The initiation of antiretroviral therapy with nevirapine (top) and the addition of antiretroviral therapy with nevirapine to zidovudine therapy (bottom).

These changes in therapy produce a rapid decline in human immunodeficiency virus (HIV) RNA levels because of disruption of the dynamic equilibrium of HIV production and clearance. Evidence of antiviral activity for new compounds can be determined within 2 weeks, and the effect of therapy on viral burden can be rapidly assessed in patient management. Selection of virus resistant to nevirapine produces diminished virus suppression by 4 weeks, showing the rapid shifts in virus populations that can emerge under selective drug pressure.

Grahic Jump Location
Grahic Jump Location
Figure 4.
Characteristic response of CD4 cell count and plasma levels of human immunodeficiency virus (HIV) RNA to the initiation of therapy with nucleoside monotherapy (zidovudine), nucleoside combination therapy (zidovudine plus lamivudine), and potent protease inhibitor therapy (such as indinavir or ritonavir combined with nucleosides).

Peak reduction in HIV RNA levels occurs at 2 to 4 weeks with nucleoside therapy; HIV RNA levels can continue to decline slowly over months with protease inhibitor therapy. The magnitude of the CD4 cell response tends to mirror the magnitude of the RNA response, although the generation of new CD4 cells results in a peak response that lags behind the maximum reduction in plasma HIV RNA levels.

Grahic Jump Location
Grahic Jump Location
Figure 5.
Schematic of strategies to optimize antiretroviral therapy by increasing the magnitude and duration of viral suppression.

The arrows indicate that the therapeutic interventions aim to reduce the steady-state levels of virus and to prolong this reduction by various approaches, including delaying the emergence of resistant viral populations. HIV equals human immunodeficiency virus.

Grahic Jump Location




Citing articles are presented as examples only. In non-demo SCM6 implementation, integration with CrossRef’s "Cited By" API will populate this tab (http://www.crossref.org/citedby.html).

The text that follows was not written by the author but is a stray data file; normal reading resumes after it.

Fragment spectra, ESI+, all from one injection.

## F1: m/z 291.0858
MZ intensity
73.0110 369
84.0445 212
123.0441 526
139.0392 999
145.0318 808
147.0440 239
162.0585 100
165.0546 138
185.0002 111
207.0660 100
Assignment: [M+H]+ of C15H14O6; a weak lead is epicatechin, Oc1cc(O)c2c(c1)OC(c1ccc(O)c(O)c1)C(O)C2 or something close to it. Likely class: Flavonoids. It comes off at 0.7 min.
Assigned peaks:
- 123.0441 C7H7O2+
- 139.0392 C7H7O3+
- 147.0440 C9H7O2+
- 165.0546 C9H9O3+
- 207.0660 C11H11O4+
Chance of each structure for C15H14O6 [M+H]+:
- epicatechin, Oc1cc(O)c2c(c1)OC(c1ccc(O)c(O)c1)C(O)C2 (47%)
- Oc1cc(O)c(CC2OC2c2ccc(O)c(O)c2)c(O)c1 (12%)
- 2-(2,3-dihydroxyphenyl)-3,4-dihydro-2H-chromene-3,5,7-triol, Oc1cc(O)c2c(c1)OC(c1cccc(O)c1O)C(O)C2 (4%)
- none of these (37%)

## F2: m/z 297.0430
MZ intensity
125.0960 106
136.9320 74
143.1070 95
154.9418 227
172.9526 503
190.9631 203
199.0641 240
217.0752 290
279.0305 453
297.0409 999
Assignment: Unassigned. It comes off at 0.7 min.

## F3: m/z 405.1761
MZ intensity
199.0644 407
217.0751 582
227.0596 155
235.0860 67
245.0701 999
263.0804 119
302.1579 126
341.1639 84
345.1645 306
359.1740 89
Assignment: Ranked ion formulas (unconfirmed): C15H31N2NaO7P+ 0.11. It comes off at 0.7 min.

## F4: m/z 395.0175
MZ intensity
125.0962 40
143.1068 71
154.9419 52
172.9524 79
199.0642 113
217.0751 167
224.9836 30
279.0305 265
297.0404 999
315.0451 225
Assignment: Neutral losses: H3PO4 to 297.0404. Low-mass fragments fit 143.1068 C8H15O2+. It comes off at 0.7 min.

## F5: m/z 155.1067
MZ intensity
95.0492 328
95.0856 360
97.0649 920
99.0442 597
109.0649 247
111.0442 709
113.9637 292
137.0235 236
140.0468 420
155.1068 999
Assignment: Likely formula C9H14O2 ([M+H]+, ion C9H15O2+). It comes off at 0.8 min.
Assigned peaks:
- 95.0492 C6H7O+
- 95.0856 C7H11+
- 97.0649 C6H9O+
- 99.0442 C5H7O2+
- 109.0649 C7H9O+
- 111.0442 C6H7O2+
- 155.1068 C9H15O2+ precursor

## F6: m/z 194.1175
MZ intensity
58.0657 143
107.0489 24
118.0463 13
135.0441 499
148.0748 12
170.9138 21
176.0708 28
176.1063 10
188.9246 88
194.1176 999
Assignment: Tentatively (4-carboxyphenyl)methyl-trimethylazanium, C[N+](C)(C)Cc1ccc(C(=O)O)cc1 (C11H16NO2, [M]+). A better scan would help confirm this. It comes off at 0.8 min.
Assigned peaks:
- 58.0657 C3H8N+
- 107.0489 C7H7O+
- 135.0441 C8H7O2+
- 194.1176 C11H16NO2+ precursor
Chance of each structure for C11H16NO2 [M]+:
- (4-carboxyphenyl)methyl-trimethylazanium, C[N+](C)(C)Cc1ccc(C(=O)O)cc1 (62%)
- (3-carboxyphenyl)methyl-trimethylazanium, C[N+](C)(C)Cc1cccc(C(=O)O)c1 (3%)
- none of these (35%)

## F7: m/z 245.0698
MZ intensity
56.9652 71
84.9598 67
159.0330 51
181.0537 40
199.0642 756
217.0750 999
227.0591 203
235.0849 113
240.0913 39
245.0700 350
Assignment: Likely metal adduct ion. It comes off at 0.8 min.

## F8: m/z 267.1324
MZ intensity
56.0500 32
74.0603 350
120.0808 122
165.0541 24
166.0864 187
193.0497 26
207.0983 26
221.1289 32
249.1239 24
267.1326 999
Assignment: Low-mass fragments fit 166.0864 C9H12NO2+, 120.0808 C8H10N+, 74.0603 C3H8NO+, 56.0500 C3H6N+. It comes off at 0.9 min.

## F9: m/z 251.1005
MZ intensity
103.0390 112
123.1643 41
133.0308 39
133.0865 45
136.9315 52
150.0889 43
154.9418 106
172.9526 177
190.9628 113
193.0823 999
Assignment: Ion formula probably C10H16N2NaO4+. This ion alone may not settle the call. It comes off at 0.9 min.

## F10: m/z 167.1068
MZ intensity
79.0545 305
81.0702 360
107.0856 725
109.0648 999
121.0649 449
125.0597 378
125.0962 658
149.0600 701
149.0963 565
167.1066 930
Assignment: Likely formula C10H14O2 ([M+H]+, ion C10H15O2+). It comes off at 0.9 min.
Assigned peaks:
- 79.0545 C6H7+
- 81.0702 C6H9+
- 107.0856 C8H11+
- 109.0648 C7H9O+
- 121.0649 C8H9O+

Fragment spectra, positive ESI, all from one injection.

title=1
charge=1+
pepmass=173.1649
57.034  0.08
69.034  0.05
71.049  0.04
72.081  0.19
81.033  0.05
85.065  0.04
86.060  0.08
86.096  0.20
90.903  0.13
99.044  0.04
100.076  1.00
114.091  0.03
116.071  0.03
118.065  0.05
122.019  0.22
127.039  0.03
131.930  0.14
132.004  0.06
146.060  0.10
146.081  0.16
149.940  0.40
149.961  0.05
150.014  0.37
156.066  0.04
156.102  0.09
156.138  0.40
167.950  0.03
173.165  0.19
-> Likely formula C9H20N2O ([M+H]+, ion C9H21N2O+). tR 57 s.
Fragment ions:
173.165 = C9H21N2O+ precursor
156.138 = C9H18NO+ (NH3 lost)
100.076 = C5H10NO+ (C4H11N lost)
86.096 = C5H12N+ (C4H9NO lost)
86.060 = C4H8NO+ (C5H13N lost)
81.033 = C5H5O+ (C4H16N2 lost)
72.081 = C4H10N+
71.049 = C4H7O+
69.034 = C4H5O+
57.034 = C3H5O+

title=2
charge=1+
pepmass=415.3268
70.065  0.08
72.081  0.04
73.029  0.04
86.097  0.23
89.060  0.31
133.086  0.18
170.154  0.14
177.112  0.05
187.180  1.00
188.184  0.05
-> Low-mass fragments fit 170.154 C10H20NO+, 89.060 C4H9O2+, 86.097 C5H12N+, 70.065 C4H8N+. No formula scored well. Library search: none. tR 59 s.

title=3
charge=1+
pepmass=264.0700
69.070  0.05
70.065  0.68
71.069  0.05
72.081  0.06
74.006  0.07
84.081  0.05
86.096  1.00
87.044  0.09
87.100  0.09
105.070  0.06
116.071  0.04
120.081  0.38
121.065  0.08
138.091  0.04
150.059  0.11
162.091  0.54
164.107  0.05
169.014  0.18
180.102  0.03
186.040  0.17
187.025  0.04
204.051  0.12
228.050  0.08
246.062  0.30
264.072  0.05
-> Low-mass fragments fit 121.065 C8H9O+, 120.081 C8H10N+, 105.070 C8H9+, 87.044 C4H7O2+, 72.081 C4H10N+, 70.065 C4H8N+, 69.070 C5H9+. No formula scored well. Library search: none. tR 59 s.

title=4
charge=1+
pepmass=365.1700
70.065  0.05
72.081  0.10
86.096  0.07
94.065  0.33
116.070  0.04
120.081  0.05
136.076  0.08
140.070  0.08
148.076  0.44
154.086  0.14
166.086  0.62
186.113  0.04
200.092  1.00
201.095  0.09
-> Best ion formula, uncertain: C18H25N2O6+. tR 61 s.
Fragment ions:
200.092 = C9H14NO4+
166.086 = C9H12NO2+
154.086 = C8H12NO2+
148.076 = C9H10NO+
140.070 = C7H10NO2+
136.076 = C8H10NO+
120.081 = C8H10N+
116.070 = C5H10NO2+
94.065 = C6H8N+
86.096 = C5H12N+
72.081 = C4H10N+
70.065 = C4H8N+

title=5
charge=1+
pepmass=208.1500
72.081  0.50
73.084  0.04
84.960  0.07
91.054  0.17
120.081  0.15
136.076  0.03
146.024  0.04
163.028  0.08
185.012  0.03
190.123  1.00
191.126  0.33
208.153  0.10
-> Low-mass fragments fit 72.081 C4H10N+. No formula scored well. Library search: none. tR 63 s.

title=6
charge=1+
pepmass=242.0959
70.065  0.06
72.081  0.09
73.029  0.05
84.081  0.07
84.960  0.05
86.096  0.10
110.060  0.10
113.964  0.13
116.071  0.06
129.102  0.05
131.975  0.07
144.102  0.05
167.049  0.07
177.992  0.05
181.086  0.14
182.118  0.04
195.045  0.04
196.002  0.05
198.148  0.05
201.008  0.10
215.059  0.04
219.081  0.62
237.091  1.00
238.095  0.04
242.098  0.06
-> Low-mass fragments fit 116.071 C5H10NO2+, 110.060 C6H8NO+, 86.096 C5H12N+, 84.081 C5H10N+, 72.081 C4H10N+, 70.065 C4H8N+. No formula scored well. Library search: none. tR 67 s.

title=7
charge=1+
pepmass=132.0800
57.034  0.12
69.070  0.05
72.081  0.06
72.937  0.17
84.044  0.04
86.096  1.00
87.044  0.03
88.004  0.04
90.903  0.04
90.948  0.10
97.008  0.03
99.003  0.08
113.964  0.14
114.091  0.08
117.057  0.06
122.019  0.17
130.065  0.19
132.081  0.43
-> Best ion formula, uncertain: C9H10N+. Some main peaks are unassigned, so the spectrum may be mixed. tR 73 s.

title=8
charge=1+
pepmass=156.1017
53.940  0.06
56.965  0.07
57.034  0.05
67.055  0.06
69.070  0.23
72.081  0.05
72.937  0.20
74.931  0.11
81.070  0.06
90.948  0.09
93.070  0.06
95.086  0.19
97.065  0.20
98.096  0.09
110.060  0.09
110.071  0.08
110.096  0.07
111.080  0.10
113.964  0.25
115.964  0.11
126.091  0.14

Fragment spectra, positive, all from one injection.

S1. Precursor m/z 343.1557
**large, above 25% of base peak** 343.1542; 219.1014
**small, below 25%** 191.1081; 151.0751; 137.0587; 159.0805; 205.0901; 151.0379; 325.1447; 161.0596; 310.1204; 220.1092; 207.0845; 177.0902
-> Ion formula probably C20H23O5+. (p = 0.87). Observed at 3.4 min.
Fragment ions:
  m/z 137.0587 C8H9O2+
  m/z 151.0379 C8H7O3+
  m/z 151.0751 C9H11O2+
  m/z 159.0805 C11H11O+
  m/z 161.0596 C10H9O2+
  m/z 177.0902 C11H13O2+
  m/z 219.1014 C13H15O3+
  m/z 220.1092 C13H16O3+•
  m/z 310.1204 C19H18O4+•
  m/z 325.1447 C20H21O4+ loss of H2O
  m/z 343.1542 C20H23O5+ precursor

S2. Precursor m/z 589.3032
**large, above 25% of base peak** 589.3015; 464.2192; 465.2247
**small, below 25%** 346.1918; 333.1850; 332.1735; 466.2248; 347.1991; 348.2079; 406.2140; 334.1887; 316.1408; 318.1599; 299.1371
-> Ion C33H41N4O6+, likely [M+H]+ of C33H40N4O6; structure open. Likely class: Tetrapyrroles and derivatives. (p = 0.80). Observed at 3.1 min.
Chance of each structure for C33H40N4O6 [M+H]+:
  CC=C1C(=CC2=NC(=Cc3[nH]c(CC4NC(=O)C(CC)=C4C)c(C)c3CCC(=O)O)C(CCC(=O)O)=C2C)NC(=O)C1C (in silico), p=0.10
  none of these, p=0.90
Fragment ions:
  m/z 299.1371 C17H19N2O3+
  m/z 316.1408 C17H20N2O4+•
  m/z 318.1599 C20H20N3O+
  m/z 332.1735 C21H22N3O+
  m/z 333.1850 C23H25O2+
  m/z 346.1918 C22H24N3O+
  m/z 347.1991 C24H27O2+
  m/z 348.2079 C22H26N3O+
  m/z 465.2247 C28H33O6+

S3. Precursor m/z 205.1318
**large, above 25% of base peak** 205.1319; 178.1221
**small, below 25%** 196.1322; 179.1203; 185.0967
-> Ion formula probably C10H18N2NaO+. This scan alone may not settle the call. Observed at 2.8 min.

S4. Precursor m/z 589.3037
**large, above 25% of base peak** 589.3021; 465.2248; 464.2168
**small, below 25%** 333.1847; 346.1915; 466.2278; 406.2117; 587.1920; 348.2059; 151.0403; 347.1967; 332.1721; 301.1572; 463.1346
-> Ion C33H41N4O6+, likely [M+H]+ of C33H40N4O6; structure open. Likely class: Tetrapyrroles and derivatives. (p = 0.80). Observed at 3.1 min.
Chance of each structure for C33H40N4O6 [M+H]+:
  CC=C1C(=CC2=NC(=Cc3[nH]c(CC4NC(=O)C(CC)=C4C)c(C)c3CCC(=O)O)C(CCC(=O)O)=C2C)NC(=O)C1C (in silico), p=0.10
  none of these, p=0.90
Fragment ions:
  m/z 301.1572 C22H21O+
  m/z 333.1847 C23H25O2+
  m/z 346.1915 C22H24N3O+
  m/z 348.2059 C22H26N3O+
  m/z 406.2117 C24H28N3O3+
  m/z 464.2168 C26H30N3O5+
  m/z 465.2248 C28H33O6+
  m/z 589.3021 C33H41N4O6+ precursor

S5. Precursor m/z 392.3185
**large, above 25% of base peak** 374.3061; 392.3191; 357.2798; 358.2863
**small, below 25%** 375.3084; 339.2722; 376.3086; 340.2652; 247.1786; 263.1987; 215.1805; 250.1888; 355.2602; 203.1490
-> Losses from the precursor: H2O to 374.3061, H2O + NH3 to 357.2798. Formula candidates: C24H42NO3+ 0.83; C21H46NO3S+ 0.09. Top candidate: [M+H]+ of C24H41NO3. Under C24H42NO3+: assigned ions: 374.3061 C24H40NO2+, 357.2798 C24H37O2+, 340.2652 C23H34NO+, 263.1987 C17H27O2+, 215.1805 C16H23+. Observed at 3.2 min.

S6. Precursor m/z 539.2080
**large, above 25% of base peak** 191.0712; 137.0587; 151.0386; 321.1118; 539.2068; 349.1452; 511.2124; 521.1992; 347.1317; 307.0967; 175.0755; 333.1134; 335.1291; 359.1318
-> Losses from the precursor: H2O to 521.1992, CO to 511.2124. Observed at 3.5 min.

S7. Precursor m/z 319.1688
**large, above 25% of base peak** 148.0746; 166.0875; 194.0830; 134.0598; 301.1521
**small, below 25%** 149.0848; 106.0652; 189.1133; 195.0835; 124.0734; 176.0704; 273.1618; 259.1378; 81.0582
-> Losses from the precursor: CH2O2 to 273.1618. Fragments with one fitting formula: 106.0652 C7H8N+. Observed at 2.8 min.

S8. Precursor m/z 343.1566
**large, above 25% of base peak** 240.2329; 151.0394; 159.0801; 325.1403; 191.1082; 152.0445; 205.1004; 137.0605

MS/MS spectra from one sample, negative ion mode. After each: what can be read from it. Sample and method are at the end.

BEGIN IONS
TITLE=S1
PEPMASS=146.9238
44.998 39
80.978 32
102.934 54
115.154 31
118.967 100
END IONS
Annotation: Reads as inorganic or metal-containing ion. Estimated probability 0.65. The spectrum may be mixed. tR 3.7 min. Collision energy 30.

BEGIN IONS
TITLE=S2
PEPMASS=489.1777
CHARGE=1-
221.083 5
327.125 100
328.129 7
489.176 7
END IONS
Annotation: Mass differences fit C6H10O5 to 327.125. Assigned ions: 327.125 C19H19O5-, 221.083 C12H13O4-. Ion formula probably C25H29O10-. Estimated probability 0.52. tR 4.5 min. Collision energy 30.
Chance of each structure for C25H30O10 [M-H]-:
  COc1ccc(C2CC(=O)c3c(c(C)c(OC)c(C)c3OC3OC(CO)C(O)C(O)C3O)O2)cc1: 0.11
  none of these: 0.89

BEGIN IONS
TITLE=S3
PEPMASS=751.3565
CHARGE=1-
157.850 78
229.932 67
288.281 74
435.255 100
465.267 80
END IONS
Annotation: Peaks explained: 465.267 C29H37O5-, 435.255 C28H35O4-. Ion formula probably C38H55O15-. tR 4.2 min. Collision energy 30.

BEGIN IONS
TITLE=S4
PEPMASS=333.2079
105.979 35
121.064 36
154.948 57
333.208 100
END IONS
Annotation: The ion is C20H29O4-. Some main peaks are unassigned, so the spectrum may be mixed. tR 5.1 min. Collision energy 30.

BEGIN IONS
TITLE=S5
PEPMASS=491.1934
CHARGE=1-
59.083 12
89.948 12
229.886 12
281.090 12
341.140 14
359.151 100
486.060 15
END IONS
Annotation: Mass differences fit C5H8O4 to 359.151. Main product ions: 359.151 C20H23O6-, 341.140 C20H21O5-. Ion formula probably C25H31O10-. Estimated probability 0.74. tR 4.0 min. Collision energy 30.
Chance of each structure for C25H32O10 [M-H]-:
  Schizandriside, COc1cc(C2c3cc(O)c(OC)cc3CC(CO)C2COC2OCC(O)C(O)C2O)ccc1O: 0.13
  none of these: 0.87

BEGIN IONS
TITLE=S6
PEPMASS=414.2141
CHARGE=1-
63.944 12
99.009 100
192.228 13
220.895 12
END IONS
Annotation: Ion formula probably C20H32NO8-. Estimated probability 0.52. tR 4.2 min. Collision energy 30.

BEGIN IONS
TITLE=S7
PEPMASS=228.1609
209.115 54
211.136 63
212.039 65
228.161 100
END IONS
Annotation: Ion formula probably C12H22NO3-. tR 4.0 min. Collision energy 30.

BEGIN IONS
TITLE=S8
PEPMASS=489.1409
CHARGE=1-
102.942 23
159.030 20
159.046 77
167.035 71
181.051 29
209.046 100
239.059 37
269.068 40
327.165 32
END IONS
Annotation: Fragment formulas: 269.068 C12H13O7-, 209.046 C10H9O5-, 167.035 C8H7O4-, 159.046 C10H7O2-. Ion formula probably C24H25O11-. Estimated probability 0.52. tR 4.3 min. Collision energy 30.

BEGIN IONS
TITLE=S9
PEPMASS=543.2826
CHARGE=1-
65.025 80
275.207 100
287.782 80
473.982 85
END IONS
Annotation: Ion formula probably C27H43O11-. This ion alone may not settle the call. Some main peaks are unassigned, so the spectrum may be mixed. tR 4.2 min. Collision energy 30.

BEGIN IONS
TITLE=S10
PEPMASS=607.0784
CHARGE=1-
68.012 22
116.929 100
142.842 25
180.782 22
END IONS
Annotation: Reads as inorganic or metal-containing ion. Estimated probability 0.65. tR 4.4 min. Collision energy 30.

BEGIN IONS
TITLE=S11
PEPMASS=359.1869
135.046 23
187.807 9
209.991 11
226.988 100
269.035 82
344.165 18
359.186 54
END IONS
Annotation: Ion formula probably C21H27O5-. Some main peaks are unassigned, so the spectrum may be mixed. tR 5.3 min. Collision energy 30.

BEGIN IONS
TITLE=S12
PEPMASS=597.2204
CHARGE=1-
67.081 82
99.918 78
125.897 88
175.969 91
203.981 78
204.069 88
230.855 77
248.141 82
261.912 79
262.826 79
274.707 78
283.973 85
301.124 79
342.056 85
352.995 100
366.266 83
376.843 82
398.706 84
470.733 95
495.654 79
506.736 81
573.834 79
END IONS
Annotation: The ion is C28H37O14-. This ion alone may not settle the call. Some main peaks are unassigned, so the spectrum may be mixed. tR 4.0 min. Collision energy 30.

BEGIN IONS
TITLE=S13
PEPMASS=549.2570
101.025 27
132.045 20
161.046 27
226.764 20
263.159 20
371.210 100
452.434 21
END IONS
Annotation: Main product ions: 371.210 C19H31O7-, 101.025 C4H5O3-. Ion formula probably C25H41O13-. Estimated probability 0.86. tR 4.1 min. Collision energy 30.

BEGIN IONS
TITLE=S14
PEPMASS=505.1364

Submit a Comment/Letter
Submit a Comment/Letter

Summary for Patients

Clinical Slide Sets

Terms of Use

The In the Clinic® slide sets are owned and copyrighted by the American College of Physicians (ACP). All text, graphics, trademarks, and other intellectual property incorporated into the slide sets remain the sole and exclusive property of the ACP. The slide sets may be used only by the person who downloads or purchases them and only for the purpose of presenting them during not-for-profit educational activities. Users may incorporate the entire slide set or selected individual slides into their own teaching presentations but may not alter the content of the slides in any way or remove the ACP copyright notice. Users may make print copies for use as hand-outs for the audience the user is personally addressing but may not otherwise reproduce or distribute the slides by any means or media, including but not limited to sending them as e-mail attachments, posting them on Internet or Intranet sites, publishing them in meeting proceedings, or making them available for sale or distribution in any unauthorized form, without the express written permission of the ACP. Unauthorized use of the In the Clinic slide sets will constitute copyright infringement.


Buy Now for $32.00

to gain full access to the content and tools.

Want to Subscribe?

Learn more about subscription options

Related Articles
Related Point of Care
Topic Collections
PubMed Articles
Forgot your password?
Enter your username and email address. We'll send you a reminder to the email address on record.